What’s fact and what’s fiction about playing football in subzero weather? We asked some current and former Seahawks for answers before Sunday’s icy road game against the Minnesota Vikings.
It’s easy to downplay the cold when you’re in a 68-degree locker room or cozy auditorium. It’s kind of like imagining hunger pangs between plates No. 2 and 3 at the buffet.
The thought of anguish is easier than the experience. Just ask lifelong marathoners who, on mile 24, always swear it will be the last one they ever run.
That’s why it’s hard to believe a Seahawk who says the subzero temperature in Minneapolis won’t be a factor Sunday — even if they believe it themselves. But the bigger mystery is: Will it be a disadvantage?
How Mother Nature will affect Seattle’s odds of beating the Vikings has been a talker since the initial forecast came out. It has been the predominant question in news conferences and newsroom meetings, too.
So let’s break this down fact-or-fiction style to find out. We have to know whether the weather really matters.
Fact or fiction: The Vikings have the inherent advantage because they live the cold every day.
We always heard about how Peyton Manning, who spent most of his career playing home games in a dome, would fold once the thermometer dipped below 40 degrees. But was this really because he was spoiled by warmth, or was it because he was facing top-flight defenses in the playoffs?
I ask because I’m not sure most people realize how ridiculous NFL players’ pain tolerance is. Call them entitled, greedy and out-of-touch if you want, but don’t call them soft.
Richard Sherman was talking Wednesday about how he once finished a game after snapping his wrist in half and breaking his thumb. Linebacker Bobby Wagner has played on a broken foot, and Michael Bennett said his big-toe injury Sunday was a 10 out of 10 on the pain scale.
These guys may hate being out there Sunday, but their bodies have endured harsher torment.
Final verdict: Fiction.
Fact or fiction: The cold will neutralize the passing game, removing the Seahawks’ advantage at quarterback.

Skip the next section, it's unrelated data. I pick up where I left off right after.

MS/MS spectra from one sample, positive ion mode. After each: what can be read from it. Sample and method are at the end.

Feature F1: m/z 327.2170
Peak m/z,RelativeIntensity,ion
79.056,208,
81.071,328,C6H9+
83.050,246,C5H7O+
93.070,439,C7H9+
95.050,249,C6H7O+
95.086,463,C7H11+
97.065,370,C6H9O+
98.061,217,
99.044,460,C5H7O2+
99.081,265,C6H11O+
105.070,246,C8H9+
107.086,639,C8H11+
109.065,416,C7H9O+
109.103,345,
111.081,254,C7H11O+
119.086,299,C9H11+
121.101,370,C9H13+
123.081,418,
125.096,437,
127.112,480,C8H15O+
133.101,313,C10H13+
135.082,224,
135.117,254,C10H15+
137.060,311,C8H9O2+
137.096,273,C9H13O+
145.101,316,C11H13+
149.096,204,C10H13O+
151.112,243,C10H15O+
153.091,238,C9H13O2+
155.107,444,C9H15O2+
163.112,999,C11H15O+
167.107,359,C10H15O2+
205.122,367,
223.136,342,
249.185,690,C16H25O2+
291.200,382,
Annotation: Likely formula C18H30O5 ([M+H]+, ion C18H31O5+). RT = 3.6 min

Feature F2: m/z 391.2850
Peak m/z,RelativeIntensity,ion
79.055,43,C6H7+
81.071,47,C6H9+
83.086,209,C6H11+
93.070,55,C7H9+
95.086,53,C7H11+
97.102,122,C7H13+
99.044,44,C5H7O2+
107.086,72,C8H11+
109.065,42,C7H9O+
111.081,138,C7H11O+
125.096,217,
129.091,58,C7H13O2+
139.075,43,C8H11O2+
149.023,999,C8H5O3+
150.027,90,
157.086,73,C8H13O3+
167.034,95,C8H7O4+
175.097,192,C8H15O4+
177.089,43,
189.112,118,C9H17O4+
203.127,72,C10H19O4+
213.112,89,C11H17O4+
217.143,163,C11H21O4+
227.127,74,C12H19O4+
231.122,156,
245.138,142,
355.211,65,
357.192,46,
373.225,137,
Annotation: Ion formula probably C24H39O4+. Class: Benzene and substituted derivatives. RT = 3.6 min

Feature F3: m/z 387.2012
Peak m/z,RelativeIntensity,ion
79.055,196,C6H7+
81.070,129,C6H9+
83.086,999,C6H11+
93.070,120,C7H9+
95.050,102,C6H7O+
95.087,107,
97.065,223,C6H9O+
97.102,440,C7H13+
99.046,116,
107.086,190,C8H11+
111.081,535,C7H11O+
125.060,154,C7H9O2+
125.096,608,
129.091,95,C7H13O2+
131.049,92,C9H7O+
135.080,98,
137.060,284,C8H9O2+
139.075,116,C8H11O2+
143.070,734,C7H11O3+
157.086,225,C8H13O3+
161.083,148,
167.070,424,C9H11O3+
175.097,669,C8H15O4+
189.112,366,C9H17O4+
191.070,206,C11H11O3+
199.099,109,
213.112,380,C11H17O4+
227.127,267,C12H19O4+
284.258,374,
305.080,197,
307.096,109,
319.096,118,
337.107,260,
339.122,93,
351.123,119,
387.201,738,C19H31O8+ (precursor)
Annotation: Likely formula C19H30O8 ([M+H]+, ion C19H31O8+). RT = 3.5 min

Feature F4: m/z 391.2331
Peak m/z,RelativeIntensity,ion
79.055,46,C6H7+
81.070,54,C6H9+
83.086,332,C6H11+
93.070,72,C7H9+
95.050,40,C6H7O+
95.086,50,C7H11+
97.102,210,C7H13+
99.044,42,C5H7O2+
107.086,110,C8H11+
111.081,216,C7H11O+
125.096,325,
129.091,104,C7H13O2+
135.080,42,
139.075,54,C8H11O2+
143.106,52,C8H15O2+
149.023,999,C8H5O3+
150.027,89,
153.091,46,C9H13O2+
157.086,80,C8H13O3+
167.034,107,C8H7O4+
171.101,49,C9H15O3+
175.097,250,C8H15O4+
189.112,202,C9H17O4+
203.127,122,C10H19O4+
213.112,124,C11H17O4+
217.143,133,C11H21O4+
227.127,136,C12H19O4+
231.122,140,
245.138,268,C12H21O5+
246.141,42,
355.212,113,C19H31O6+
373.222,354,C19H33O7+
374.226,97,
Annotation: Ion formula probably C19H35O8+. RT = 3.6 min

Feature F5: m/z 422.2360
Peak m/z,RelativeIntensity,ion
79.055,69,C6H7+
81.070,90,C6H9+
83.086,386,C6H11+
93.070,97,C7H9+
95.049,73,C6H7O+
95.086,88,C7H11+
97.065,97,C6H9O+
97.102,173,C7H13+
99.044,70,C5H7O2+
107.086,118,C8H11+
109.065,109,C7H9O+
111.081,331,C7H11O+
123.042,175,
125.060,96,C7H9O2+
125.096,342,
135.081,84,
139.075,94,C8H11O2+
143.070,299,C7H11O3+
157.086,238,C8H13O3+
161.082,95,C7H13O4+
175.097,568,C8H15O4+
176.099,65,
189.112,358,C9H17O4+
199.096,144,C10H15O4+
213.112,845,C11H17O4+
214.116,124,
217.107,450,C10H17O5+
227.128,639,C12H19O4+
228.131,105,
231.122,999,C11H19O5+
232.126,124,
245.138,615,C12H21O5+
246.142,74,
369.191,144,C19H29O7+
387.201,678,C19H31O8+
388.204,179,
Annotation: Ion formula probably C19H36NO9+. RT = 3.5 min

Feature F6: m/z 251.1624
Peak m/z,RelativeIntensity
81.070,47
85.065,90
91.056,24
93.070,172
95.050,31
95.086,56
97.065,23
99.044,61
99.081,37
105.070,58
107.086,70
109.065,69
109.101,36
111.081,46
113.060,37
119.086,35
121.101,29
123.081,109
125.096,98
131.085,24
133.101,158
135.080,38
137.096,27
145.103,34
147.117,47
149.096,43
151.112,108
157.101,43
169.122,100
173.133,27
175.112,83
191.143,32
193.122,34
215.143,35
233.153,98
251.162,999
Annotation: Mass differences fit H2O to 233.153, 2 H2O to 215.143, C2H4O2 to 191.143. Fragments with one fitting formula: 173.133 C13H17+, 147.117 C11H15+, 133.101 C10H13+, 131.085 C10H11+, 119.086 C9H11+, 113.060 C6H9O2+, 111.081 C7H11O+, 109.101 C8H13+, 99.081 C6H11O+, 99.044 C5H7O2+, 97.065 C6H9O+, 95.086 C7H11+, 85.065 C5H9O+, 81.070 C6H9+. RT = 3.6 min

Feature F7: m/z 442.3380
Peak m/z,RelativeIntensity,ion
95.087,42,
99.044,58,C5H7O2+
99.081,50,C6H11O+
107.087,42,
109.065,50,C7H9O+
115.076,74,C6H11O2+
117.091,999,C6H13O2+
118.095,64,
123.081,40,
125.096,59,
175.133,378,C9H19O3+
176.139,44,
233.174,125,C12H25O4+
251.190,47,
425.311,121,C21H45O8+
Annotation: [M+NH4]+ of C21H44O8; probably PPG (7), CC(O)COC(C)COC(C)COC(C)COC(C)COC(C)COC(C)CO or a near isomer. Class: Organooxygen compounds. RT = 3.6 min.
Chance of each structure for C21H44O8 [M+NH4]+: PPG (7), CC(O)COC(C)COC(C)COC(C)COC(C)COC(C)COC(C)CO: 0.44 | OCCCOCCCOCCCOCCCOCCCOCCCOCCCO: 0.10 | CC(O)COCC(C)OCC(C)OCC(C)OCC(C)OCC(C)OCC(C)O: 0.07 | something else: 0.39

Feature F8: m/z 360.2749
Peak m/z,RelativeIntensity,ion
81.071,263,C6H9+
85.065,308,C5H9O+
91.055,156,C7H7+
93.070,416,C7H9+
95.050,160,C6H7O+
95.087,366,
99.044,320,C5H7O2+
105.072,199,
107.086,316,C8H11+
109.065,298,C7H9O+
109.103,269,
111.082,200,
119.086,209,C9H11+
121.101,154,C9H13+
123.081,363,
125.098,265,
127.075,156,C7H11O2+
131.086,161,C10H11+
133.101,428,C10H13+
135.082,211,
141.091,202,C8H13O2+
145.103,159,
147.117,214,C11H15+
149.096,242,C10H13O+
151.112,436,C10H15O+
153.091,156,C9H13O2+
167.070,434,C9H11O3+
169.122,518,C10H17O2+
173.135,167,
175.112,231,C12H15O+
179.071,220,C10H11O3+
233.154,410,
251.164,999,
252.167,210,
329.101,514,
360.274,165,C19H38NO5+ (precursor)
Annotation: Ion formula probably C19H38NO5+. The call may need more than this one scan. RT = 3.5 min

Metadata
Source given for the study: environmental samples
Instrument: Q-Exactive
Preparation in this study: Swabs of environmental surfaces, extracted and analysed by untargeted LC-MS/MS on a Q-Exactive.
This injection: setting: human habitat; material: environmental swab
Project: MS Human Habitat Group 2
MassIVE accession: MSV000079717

Russell Wilson was the top QB in the NFL in the second half of the season, and is gradually ascending to best-in-the-game status. But if you’re giving him football-shaped icicles to throw, can he be all the much better than the next guy?
Hall of Fame quarterback Warren Moon, the Seahawks’ radio color analyst, says yes — that Wilson’s experience at Wisconsin prepared him for this moment (even though the coldest game Wilson played in that season was 43 degrees). But Moon also emphasized that you do have to prepare differently when Mother Nature is feeling particularly frosty.
“The cold can psych you out,” said Moon, who once played a CFL game at minus-22 degrees Celsius. “You start worrying about all the clothes you wear, and suddenly you can’t move comfortably at all.”
Fellow Hall of Famer Steve Largent, a former Seahawks receiver, agreed. He said the heat lamps and evolution of gloves allow today’s receivers to better cope with the cold, but was almost certain the ball will hit the ground more than usual Sunday.
“Expect a low-scoring game,” Largent said.
It’s unlikely that the cold will affect the aerial attack as much as wind or even rain would, but we’re also talking about unprecedented temperatures for most of the Seattle players. It won’t destroy the Seahawks’ passing game, but if we have to pick between one of the two …
Final verdict: Fact.
Fact or fiction: If this comes down to who the better rushing team is, Minnesota will have a leg up.
Vikings running back Adrian Peterson just won the third season rushing title of his career with 1,485 yards. Seahawks running back Marshawn Lynch, meanwhile, will play his first game in nearly two months after undergoing abdominal surgery. And even before Lynch went under the knife, he was gaining just 3.8 yards per carry — tied for the second-lowest average of his career.
Given that information, how can anyone think Seattle can possibly win a rushing slugfest in Minneapolis?
Well, consider that, in addition to winning the scoring defense title, the Seahawks kept Peterson to 18 yards on eight carries when they met last month. Also consider that, even with Lynch out for more than half the year, the Seahawks led the NFL in rushing and got 102 yards out of Christine Michael last week.
Plus, Peterson is a home-run rusher — a mid-level yards-after-contact running back who makes his mark with 50-yard scampers. Lynch, meanwhile, is a 3- to 5-yard bruiser who wears down defenses one Hummer-sized hit at a time.
And when Beast Mode is dishing out that kind of punishment in zero-degree weather?
(Wait for it …) That’s just cold.
Final verdict: Fiction.
Sunday’s playoff game probably won’t be an aesthetic wonder. It could come down to the grit Hawks coach Pete Carroll has preached since the day he arrived in the Northwest.
But the fact is, Seattle is the superior football team in this matchup.
The Seahawks will have to deal with cold weather. The Vikings will have to deal with a storm.